were cut off, taken prisoners, cruelly held as hostages for quite a period, and finally they were all murdered. Sixteen years later, in 1752, the French and Choctaws, under De Vaudreuil, again attacked the Chickasaws, only to meet another disaster. The Chickasaws are described as the bravest and most warlike of all the Indian inhabitants of Alabama. They finally dwindled away before the advance of civilization, but were never conquered by armed forces.
The aggressive English finally, in 1765, established themselves in Alabama, an agreement being made by which the territory then included under the name of Illinois was extended as far south as 32° 28′, about the latitude of Demopolis. The claim of the Spaniards to Florida was based upon their treaty with England of 1783, and for many years there was incessant border warfare between the Spaniards and their Indian allies on one side and the colonists (mostly from Georgia) and their native allies on the other. This subjected our early settlers to almost constant Indian incursions for booty and massacre.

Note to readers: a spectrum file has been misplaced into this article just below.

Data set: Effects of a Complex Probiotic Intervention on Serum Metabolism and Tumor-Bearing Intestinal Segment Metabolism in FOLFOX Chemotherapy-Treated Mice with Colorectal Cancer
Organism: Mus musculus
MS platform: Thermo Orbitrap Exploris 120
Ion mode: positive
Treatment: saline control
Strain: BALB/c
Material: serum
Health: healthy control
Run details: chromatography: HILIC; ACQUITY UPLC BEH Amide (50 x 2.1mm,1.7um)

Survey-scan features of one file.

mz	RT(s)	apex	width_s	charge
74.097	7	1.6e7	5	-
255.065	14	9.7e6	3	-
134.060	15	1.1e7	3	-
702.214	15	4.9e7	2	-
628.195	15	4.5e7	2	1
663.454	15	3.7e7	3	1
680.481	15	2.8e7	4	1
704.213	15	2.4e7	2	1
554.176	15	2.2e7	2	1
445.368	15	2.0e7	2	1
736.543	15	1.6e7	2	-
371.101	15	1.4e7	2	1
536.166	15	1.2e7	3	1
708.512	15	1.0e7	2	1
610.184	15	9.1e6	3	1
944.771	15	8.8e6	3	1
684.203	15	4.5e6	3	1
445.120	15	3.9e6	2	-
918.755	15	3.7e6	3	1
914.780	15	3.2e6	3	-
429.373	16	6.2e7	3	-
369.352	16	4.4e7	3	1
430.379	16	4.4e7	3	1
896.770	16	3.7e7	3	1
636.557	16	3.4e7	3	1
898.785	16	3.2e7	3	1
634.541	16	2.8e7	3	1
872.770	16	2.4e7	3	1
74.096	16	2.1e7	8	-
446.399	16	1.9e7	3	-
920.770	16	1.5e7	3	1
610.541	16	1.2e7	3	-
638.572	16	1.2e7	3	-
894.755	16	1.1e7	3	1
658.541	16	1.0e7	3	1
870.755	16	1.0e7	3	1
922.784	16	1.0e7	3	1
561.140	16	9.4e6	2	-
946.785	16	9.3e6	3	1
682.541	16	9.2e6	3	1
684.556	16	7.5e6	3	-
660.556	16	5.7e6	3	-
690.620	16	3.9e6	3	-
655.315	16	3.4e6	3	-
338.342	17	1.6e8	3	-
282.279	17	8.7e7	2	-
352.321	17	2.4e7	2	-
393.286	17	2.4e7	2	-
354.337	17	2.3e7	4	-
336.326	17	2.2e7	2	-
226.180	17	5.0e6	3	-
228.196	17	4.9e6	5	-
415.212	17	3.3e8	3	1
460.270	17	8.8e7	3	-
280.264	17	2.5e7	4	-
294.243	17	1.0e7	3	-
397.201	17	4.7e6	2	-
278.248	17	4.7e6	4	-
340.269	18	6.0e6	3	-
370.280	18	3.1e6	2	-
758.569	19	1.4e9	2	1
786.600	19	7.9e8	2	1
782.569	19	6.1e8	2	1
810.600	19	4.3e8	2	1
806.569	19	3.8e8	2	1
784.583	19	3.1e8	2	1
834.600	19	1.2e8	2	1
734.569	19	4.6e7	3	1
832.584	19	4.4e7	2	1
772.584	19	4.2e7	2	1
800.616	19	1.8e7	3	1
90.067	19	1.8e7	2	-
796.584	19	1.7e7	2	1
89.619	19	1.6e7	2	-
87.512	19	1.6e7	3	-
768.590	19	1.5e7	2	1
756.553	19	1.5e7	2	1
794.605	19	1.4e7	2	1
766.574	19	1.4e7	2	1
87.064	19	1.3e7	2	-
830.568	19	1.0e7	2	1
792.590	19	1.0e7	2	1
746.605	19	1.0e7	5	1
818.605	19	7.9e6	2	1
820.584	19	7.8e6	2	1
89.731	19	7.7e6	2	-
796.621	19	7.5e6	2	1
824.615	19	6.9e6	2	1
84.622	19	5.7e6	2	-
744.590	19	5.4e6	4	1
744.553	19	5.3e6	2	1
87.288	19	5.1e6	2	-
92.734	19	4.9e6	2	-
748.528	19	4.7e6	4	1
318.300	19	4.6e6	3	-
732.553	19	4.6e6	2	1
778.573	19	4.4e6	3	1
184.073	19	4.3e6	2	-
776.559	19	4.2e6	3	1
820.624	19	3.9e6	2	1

During this period the French were carrying on trade near the site of the present cities of Tuscumbia and Florence, and, mainly due to their influence, the Creeks and Cherokees were active in their hostilities upon the American settlers.
The war for independence between the colonists and Great Britain, which lasted from 1775 to 1781, was confined to the lakes, the Atlantic coast and adjacent territory, and the country now known as Alabama can hardly be said to have been affected thereby. The colonial government having been firmly established, Col. James Robinson in 1787 marched from the Cumberland region into Alabama against the depredating Indians. They were subdued for a time, but again renewed hostilities, until finally quelled by a band of brave Americans under Captain Shannon.